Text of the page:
28/03/2019 – Madeira Garnfabrik — auf Deutsch lesen
Embroidering stretchy functional clothing?
Smooth surface and high flexibility often pose challenges for embroiderers. How to succeed an ideal embroidery result?
Whether ultra-light, breathable or water-repellent – functional fabrics differ greatly in their properties from conventional textiles. They must be windproof, thermo-regulating, dirt-repellent or UV-resistant to protect their wearers against environmental influences or to support them during sports activities. However, for garment manufacturers, textile finishers and embroiderers, the special properties of the materials can be challenging. Especially during the embroidery process, high-tech materials tend to pucker or stretching due to their smooth surface. Due to the stretchiness of the fabric, the finished embroidery can lose its shape and incorrectly selected needles quickly lead to material damage. Although there is no patented remedy for guaranteed perfect embroidery results, with the right adjustment and planning, the ideal result can be achieved. The programming should always be adapted to the fabric, and the right embroidery thread, the right needle and a suitable stabiliser should be chosen.
Customisation – the key to success for embroidery on thin, high-tech textiles
Wrinkling and hard, inflexible embroideries are common problems when embroidering flexible and stretchy fabrics. The following adjustments in the digitisation can help to achieve even results:
• Especially around corners and curves in lettering and small details, the stitch density should be reduced.
• Lightweight underlay stitches help to stabilise the shape of the embroidery.
• Stitch directions that run slightly diagonally to the warp and weft threads of the fabric prevent puckering.
• Starting in the middle of the design, instead of working from left to right, helps protect the fabric and to optimise the result.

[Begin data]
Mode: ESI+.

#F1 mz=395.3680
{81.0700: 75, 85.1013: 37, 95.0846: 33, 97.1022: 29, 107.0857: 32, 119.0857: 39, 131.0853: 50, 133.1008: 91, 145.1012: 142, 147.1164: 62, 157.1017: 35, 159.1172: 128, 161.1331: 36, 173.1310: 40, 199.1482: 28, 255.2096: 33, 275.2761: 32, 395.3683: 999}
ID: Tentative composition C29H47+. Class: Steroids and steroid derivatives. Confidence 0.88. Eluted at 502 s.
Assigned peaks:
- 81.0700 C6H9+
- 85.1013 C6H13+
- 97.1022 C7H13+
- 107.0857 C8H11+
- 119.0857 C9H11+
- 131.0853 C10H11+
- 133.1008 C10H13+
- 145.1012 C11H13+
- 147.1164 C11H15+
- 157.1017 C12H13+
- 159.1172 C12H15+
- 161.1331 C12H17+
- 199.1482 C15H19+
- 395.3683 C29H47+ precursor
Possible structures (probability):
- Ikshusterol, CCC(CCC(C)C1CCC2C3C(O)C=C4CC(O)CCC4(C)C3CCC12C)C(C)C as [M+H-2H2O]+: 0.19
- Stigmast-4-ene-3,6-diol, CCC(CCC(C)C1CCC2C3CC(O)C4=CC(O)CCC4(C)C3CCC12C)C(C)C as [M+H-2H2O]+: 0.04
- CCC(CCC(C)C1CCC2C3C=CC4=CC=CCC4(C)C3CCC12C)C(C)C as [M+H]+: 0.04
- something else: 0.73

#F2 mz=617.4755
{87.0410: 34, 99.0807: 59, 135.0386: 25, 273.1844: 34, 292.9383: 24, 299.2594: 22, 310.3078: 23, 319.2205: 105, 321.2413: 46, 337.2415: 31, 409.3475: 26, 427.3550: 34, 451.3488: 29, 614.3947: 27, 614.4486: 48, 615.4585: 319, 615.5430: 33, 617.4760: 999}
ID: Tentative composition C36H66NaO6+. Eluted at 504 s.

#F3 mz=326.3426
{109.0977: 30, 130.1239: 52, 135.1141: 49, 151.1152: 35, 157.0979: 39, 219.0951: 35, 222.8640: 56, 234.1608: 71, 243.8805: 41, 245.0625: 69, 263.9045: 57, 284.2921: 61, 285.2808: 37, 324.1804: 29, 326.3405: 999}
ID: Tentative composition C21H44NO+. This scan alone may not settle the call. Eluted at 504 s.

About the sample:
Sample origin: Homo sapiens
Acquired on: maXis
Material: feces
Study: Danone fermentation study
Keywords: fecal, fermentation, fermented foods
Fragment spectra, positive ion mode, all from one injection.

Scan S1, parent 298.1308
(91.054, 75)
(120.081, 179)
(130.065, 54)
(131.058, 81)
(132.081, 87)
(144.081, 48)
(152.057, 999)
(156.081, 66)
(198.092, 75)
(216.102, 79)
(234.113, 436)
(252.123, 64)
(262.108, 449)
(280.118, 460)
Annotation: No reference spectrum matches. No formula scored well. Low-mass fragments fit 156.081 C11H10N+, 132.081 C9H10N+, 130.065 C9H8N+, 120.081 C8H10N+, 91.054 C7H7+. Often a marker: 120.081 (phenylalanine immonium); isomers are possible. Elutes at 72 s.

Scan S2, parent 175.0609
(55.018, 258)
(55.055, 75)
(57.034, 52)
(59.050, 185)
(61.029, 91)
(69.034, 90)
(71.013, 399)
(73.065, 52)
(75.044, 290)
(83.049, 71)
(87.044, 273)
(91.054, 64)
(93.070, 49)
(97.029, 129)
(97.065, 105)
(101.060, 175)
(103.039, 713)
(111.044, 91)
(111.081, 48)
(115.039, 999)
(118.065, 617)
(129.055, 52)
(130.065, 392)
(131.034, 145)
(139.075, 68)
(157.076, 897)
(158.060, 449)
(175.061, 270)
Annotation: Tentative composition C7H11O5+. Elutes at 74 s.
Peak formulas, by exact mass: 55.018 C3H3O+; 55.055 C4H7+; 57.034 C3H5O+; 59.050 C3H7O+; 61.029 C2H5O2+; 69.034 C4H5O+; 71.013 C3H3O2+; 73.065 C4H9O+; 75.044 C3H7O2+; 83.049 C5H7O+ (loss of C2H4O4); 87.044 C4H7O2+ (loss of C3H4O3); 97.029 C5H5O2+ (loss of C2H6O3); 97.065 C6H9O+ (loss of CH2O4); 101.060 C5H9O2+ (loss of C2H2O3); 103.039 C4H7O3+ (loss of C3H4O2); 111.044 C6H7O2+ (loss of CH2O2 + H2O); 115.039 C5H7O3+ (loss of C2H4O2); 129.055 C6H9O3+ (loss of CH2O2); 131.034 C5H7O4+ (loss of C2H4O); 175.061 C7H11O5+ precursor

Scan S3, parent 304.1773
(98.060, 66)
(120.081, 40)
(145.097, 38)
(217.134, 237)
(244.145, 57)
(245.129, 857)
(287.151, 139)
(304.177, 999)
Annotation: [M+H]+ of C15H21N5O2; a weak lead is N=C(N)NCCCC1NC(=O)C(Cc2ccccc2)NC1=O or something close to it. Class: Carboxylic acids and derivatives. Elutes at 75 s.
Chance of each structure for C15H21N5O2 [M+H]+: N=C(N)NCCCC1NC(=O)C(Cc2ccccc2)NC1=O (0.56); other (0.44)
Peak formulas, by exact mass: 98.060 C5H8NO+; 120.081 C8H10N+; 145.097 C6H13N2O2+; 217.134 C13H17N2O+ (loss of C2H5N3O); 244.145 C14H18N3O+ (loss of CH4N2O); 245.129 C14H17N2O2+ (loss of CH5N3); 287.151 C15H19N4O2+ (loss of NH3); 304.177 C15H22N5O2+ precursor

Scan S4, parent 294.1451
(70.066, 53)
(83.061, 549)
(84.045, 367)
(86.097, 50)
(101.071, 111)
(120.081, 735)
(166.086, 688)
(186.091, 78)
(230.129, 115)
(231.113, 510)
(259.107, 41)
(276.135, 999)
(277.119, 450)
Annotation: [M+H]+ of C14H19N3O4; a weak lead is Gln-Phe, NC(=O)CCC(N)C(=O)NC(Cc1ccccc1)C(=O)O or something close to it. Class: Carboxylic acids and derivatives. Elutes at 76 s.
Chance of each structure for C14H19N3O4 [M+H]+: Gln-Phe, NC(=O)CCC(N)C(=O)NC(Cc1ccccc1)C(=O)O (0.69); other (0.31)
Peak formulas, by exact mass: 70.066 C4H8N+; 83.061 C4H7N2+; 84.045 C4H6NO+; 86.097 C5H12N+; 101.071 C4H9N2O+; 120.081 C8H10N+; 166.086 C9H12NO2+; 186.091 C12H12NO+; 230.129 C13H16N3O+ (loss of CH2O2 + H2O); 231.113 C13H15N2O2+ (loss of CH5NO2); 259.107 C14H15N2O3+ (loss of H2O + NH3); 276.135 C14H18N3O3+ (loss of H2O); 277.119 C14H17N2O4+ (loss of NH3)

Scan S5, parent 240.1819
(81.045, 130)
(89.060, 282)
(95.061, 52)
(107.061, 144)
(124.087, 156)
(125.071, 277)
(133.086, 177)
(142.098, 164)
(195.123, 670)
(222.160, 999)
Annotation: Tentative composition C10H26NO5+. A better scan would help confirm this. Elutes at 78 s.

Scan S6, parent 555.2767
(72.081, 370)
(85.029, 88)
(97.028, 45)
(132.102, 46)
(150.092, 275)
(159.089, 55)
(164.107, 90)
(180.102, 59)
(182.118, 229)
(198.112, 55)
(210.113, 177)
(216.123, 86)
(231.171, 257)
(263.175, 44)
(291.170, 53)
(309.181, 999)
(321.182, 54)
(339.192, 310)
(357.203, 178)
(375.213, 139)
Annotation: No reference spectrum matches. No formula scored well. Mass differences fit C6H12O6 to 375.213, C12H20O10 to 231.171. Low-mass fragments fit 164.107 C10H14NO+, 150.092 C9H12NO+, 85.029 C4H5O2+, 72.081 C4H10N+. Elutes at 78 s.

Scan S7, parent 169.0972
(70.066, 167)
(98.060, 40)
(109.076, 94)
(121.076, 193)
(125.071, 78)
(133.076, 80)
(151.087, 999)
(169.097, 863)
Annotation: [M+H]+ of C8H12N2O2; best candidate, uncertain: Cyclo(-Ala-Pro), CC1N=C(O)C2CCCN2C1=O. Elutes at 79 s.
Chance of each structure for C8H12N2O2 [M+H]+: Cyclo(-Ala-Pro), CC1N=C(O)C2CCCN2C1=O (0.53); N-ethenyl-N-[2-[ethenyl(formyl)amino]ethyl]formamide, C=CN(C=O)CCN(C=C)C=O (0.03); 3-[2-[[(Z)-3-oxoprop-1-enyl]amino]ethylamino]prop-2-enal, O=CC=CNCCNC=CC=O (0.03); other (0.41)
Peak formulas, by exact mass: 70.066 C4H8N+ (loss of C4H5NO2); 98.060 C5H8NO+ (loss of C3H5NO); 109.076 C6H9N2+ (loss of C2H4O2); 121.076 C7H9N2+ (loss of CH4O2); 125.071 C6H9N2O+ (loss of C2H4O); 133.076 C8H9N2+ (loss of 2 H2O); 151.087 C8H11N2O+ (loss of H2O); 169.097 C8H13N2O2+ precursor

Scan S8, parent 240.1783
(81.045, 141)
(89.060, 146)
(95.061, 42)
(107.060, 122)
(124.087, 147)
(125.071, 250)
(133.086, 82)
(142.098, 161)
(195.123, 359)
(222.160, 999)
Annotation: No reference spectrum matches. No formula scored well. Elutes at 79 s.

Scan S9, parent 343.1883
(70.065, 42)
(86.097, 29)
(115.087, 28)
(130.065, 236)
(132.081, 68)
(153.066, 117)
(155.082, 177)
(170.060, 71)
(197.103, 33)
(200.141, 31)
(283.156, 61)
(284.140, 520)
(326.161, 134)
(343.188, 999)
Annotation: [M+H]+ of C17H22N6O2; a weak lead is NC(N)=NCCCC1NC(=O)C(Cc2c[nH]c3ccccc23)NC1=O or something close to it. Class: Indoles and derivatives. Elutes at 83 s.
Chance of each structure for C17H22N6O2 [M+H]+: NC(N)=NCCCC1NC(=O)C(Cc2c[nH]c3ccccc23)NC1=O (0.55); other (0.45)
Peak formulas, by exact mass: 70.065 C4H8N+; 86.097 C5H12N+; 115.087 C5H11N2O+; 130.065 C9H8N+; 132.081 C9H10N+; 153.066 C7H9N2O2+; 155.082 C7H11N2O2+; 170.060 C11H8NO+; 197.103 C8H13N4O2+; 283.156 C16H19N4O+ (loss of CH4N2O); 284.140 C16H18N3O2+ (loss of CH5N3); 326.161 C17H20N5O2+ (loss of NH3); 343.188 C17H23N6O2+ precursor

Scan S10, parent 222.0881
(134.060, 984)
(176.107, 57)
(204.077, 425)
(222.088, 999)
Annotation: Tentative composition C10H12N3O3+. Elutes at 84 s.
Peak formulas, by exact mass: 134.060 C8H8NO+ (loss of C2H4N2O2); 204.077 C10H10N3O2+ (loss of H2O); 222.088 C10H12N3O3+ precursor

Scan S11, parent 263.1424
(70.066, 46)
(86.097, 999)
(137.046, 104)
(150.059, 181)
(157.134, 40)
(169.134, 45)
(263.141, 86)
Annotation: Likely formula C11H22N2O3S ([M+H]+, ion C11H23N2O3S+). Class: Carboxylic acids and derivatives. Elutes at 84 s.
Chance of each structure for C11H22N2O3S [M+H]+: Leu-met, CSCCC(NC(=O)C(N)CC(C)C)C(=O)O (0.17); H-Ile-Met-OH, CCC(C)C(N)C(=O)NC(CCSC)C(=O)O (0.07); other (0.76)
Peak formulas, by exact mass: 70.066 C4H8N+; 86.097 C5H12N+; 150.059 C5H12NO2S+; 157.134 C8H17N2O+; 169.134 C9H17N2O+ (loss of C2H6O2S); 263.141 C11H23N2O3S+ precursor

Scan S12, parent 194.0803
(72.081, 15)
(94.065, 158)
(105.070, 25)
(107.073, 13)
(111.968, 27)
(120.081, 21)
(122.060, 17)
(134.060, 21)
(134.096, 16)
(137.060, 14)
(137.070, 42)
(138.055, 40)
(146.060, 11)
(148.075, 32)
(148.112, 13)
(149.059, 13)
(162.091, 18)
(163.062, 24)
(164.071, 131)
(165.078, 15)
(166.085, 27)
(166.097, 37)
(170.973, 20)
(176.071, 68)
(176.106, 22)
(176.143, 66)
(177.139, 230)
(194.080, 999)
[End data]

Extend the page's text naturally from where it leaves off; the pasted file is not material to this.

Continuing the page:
Thread recommendations for embroidered sports and performance wear
If you want to realise soft embroidery on high-tech textiles, you should first select a suitable thread in the right weight. With the appropriate embroidery thread, the wearing comfort of the garment also increases noticeably. In general, the thinner the fabric, the finer the thread.
The following threads and thread weights are particularly suitable for embroidering functional textiles:
• Fine but resistant polyester threads with dtex 168 (84x2) , dtex 110 (55x2) or dtex 180 (90x2)
• Silky and shiny viscose threads with dtex 168 (84x2)
Fine embroidery needles for better results on tightly woven fabrics
Whenever the needle penetrates the material’s structure, fibres shift and the fabric warps. By using thin needles, puckering can be reduced. Needles with size NM 60 or NM 70 are particularly suitable for functional fabrics. The shape of the needle tip is crucial to prevent damage to the material. While slightly rounded tips (such as RG or FFG ) displace the fabric without damaging it, regular round-pointed needles can destroy the fibres. Titanium-coated needles have less mechanical vibration and are ideal for high-precision punctures. They can also be used to produce refined embroidery results on smooth and extra-firm fabrics such as caps, bags and shoes.
Backings and toppings for optimal hold
When embroidering functional textiles, it is recommended to use lightweight cut-away backings with 30-55 g/m². A structured backing creates an additional advantage, as it does not show through light textiles. Additionally, the usage of a water-soluble embroidery topping reinforces the top of the embroidery and prevents the stitches from sinking into the fabric. Furthermore, the use of toppings supports the stitch constructions of filigree details and lettering and visibly improves the quality of the embroidery.
Stabilisers for embroidery on functional fabrics
• Textured backings are soft and supple and continue to preserve the embroidery even after several washes.
• Water-soluble toppings help to achieve a clean embroidery result with clear contours.
Tip 1: When clamping the garment, tension on the fabric should be avoided to prevent wrinkles on the base fabric.
Tip 2: While the embroidered section is still in the frame, the excess backing can easily be cut away with a seam ripper so you get a clean finish on the back of the embroidery.
Lucie Schaal, Madeira Garnfabrik